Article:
The African leaders are “crossing the ocean to come here,” the envoy emphasized.

This is the second such summit between a U.S. president and African leaders, and much of it will feature think-tank-like events on climate change, technology and trade at the Washington, D.C. Convention Center, but not every leader will have the opportunity to speak on a panel. At this point, the only real engagement they’re slated to have with Biden is during a leader-only dinner and group photo.

The first of these U.S.-based summits was held in 2014 during President Barack Obama’s tenure. Obama, too, didn’t pre-schedule bilateral sessions during the gathering because of the same logistical hurdles, drawing questions about his commitment to the continent. It was not immediately clear if Obama ultimately sat down for any bilateral sessions, and several officials who worked for him at the time either didn’t recall or could not be reached.

The Biden administration is upfront about its belief that America’s biggest long-term rival for global power is China, but China has made personalized high-level engagement with African countries much more of a hallmark of its diplomacy.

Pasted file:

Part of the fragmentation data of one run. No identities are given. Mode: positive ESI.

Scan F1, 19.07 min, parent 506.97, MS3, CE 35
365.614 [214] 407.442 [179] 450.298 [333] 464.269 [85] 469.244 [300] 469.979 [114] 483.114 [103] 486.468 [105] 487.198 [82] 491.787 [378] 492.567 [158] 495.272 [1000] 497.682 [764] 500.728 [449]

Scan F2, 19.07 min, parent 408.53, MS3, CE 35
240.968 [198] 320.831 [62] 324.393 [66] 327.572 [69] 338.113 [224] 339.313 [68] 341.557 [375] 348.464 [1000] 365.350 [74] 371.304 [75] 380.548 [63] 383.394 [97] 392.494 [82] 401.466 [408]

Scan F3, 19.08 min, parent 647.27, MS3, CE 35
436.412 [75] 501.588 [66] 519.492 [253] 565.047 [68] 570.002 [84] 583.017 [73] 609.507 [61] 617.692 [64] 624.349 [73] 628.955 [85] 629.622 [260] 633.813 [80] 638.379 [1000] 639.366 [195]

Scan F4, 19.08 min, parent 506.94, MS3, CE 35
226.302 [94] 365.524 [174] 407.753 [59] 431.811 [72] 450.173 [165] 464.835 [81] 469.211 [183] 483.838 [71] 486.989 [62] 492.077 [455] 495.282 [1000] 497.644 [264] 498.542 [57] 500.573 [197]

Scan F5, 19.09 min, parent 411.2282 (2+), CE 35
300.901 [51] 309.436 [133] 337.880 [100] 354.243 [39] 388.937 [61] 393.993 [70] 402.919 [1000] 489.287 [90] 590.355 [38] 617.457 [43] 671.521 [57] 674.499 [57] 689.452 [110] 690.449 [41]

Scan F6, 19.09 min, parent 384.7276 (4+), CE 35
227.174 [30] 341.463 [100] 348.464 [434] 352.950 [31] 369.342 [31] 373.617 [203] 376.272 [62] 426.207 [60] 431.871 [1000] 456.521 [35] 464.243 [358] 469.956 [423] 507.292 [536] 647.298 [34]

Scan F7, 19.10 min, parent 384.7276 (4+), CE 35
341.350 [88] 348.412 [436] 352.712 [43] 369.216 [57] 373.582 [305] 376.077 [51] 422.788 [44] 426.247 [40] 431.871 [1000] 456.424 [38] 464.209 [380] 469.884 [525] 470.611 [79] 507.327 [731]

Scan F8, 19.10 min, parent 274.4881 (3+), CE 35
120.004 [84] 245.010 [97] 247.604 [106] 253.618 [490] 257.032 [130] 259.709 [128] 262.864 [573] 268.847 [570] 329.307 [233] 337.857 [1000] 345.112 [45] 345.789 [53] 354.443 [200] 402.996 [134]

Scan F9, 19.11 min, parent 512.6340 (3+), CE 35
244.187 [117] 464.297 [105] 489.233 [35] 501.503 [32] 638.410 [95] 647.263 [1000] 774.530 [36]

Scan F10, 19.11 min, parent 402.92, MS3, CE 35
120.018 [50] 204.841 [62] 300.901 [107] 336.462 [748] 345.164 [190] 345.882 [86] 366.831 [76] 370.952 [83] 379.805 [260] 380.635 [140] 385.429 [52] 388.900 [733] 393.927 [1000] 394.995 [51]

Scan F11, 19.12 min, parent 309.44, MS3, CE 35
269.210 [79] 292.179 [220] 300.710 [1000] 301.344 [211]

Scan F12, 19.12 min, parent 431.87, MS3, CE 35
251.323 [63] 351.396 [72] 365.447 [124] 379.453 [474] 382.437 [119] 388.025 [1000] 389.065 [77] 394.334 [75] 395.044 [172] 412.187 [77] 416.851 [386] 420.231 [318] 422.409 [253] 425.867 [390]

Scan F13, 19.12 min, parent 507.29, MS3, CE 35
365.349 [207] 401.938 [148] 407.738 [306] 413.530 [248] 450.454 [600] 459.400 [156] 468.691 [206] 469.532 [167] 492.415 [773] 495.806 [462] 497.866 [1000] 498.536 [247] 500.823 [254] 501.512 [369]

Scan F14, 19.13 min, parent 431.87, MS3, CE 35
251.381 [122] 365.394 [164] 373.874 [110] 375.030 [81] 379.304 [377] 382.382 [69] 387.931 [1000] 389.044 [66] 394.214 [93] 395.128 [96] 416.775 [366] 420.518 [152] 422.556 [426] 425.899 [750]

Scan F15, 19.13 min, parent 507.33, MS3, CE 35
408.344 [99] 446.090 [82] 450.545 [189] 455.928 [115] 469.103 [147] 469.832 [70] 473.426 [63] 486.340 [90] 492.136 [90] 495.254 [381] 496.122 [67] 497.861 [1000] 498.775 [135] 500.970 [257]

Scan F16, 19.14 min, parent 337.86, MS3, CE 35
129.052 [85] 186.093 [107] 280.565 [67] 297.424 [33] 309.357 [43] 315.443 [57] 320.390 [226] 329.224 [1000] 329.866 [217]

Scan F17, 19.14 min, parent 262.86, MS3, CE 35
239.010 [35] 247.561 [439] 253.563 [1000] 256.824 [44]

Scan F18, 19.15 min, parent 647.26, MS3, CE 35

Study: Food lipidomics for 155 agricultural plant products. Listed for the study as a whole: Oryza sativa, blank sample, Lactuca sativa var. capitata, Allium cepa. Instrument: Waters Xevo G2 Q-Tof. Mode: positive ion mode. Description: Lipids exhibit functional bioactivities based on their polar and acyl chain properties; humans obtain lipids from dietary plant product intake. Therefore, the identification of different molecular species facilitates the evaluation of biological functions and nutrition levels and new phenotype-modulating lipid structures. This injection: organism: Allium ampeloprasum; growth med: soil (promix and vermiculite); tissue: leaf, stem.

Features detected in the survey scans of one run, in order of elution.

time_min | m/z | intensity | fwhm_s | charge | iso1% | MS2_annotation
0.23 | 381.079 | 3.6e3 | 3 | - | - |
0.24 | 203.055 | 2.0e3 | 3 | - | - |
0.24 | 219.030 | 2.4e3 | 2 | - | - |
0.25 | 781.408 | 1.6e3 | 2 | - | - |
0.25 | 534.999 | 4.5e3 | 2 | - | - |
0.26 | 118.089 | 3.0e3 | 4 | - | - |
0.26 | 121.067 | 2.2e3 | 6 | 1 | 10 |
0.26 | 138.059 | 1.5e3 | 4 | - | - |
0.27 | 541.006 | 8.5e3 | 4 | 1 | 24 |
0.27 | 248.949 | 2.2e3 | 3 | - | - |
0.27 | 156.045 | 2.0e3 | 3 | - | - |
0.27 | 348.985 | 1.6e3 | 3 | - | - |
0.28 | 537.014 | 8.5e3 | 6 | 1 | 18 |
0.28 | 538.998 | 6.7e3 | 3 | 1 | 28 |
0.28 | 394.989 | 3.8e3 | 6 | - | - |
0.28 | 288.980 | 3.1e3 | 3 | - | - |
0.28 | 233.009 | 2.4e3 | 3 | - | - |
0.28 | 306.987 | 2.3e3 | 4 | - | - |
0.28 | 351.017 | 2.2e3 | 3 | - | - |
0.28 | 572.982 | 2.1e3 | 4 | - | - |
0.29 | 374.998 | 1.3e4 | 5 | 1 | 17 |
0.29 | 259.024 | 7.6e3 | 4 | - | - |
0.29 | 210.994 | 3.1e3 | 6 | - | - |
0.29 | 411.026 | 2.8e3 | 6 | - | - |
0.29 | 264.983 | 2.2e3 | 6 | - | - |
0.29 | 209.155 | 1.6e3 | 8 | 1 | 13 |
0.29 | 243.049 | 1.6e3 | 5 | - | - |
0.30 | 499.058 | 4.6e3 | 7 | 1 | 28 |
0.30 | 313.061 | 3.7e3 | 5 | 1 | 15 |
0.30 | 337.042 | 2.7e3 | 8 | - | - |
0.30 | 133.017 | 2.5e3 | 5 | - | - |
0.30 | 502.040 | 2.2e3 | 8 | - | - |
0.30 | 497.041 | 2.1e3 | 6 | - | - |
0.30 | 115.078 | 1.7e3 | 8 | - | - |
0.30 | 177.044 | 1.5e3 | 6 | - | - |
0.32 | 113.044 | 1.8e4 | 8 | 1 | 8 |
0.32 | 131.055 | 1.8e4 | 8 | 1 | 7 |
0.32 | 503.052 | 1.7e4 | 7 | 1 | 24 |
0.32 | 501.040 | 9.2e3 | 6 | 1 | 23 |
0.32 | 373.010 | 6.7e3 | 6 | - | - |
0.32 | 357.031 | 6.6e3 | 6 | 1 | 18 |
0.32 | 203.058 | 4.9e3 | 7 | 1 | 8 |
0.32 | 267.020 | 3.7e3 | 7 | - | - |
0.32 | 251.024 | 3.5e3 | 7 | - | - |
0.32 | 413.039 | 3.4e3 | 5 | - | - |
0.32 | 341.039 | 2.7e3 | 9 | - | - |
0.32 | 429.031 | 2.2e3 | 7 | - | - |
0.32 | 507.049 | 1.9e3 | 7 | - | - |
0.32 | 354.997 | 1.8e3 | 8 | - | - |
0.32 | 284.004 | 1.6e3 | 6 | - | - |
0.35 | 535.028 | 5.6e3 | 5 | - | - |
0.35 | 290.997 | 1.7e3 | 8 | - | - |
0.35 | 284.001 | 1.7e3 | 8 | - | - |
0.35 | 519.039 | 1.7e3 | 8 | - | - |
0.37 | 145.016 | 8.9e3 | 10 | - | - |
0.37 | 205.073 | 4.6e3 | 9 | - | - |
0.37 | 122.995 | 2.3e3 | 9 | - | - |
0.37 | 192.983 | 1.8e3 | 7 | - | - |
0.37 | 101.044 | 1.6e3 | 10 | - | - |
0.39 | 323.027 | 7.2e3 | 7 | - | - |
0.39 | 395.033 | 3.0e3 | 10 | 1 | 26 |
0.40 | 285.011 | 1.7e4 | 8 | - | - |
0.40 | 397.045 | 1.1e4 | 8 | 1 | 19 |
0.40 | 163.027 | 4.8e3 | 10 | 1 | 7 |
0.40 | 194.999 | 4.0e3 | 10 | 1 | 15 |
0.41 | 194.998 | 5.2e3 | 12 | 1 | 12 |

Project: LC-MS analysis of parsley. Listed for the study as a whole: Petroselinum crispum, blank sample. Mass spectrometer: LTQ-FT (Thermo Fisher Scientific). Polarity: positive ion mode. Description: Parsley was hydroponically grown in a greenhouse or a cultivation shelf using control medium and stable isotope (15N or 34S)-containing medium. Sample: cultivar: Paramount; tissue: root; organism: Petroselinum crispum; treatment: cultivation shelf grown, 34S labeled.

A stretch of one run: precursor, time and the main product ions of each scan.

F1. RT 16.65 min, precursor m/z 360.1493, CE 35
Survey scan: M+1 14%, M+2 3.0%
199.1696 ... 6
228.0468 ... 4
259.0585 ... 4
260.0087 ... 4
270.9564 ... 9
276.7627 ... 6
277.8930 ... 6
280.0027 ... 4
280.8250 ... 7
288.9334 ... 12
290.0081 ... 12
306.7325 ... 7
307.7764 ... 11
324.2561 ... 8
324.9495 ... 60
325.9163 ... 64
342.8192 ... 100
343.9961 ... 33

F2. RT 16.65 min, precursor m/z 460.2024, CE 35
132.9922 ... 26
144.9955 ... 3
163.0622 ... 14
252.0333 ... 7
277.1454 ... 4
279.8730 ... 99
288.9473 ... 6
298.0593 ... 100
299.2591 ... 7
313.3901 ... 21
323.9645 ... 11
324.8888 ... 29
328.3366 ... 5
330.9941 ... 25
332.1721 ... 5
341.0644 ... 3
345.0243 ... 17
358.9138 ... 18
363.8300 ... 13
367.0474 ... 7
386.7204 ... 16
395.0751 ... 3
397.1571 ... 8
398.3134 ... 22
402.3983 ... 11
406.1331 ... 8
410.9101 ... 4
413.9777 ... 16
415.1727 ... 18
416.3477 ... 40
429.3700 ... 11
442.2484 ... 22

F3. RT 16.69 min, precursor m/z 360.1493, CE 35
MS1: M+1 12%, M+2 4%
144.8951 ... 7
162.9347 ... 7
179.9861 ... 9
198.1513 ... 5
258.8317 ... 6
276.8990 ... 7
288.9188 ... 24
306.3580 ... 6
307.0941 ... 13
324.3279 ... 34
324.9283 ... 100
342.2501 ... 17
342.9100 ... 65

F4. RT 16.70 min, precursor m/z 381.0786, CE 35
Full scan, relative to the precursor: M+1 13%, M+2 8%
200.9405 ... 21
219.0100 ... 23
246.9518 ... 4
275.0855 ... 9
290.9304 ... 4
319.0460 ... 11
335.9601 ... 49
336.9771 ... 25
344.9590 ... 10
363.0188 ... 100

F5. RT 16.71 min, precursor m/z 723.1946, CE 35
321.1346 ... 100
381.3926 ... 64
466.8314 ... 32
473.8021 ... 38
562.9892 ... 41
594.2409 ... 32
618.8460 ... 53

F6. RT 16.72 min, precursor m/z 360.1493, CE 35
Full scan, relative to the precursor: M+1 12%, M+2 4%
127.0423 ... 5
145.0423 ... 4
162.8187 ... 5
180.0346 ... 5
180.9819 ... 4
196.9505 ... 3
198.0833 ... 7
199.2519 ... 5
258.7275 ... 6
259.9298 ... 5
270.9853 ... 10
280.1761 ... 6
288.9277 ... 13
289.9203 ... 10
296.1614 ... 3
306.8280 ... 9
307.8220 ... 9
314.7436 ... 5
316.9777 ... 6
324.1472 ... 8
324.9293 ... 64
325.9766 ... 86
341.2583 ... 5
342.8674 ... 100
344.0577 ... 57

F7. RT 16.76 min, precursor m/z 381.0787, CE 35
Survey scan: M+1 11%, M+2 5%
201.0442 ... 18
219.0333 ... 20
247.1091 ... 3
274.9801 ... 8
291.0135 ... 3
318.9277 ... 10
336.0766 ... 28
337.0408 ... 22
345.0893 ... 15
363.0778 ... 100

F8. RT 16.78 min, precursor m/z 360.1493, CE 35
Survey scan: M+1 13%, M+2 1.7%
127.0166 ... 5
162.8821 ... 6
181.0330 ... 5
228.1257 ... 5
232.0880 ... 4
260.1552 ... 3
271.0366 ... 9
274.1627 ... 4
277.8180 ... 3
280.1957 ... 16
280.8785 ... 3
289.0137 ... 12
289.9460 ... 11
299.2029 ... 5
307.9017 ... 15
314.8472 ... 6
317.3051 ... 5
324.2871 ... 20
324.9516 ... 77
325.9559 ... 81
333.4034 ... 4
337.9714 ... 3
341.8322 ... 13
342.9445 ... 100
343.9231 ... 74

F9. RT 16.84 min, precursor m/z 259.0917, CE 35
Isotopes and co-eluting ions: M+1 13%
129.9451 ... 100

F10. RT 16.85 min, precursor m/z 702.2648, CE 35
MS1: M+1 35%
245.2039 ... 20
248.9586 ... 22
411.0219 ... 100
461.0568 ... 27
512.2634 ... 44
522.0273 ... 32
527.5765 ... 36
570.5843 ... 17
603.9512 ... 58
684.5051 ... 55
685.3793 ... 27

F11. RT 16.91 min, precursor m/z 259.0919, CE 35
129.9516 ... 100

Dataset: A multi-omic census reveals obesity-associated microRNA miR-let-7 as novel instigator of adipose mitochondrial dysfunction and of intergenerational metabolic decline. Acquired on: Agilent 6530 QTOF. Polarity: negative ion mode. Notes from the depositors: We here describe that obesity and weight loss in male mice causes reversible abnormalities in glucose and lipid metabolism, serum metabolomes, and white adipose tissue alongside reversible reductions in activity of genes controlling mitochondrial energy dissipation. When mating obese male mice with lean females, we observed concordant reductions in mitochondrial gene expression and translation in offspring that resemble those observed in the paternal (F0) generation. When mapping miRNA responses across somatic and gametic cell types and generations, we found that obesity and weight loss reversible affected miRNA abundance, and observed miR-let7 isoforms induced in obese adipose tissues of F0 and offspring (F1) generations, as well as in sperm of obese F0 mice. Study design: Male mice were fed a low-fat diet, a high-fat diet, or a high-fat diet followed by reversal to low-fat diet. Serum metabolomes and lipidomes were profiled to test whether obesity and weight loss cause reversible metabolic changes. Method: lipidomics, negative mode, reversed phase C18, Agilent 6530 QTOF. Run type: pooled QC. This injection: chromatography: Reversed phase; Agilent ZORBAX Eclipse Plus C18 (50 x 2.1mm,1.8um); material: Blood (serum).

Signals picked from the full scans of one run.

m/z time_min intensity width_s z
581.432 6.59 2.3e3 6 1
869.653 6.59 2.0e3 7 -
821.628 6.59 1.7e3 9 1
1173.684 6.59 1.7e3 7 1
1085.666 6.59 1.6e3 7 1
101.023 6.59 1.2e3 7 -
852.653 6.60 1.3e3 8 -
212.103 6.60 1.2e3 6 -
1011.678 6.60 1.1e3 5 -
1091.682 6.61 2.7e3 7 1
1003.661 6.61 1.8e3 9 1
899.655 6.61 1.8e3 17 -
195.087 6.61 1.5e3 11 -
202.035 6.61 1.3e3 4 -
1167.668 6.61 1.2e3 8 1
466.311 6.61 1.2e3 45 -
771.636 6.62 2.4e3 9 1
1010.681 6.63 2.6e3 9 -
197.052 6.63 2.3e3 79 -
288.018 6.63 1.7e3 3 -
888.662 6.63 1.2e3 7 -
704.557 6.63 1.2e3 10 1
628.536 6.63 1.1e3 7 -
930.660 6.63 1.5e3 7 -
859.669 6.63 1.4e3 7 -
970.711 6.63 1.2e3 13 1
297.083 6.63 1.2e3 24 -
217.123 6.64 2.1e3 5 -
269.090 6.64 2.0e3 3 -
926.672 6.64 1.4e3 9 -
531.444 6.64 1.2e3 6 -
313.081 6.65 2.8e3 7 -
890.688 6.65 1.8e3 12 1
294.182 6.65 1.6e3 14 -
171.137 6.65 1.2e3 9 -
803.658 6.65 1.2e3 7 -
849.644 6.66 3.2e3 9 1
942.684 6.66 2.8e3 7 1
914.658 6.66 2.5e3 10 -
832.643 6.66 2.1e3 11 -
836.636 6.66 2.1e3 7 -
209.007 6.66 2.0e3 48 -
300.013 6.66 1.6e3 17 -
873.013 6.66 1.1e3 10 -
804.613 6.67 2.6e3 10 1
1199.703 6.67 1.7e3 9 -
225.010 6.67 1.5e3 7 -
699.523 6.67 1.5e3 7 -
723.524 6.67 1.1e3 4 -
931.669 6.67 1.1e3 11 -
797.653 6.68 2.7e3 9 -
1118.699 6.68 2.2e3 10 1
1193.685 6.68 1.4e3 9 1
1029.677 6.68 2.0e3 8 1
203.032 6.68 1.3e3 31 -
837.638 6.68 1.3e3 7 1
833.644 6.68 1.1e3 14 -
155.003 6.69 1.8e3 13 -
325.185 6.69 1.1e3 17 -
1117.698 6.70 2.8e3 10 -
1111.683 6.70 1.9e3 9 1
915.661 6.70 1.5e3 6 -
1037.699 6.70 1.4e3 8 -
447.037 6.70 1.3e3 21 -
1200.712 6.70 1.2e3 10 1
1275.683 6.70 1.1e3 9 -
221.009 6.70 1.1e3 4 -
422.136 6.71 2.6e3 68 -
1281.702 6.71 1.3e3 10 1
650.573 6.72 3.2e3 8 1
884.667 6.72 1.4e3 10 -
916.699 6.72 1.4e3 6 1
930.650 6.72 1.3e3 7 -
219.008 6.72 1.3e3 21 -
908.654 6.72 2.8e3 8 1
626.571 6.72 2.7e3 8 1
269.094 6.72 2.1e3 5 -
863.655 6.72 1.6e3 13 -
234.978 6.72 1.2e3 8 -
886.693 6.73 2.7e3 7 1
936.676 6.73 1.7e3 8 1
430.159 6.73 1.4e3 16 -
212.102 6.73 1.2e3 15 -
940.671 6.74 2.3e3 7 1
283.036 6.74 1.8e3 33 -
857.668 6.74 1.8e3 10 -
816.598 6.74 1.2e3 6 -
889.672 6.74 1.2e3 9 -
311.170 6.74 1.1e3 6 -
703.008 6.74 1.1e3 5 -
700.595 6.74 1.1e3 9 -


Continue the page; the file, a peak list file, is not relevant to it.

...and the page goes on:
For three decades, the Chinese foreign minister’s first overseas trip has been to an African country. And since 2000 Beijing has super-charged engagement through its Forum on China-Africa Cooperation, a multilateral development and investment platform complete with head of state summits every three years. At those summits, Chinese President Xi Jinping holds bilateral meetings with at least some if not all of his counterparts during or around the event, according to reports from Chinese state-controlled media and other news outlets.

“I think it is a serious missed opportunity when the American president does not do this,” said David Shinn, the former U.S. ambassador to Ethiopia with extensive experience across Africa.

China is the African continent’s biggest trading partner and bilateral trade hit a record high of $254 billion last year. The U.S. — sub-Saharan Africa’s fourth largest trading partner — recorded a more modest $64 billion in bilateral trade in 2021. And Beijing’s move this month to lift tariffs on 98 percent of imports from Africa’s 10 least developed economies will widen that disparity.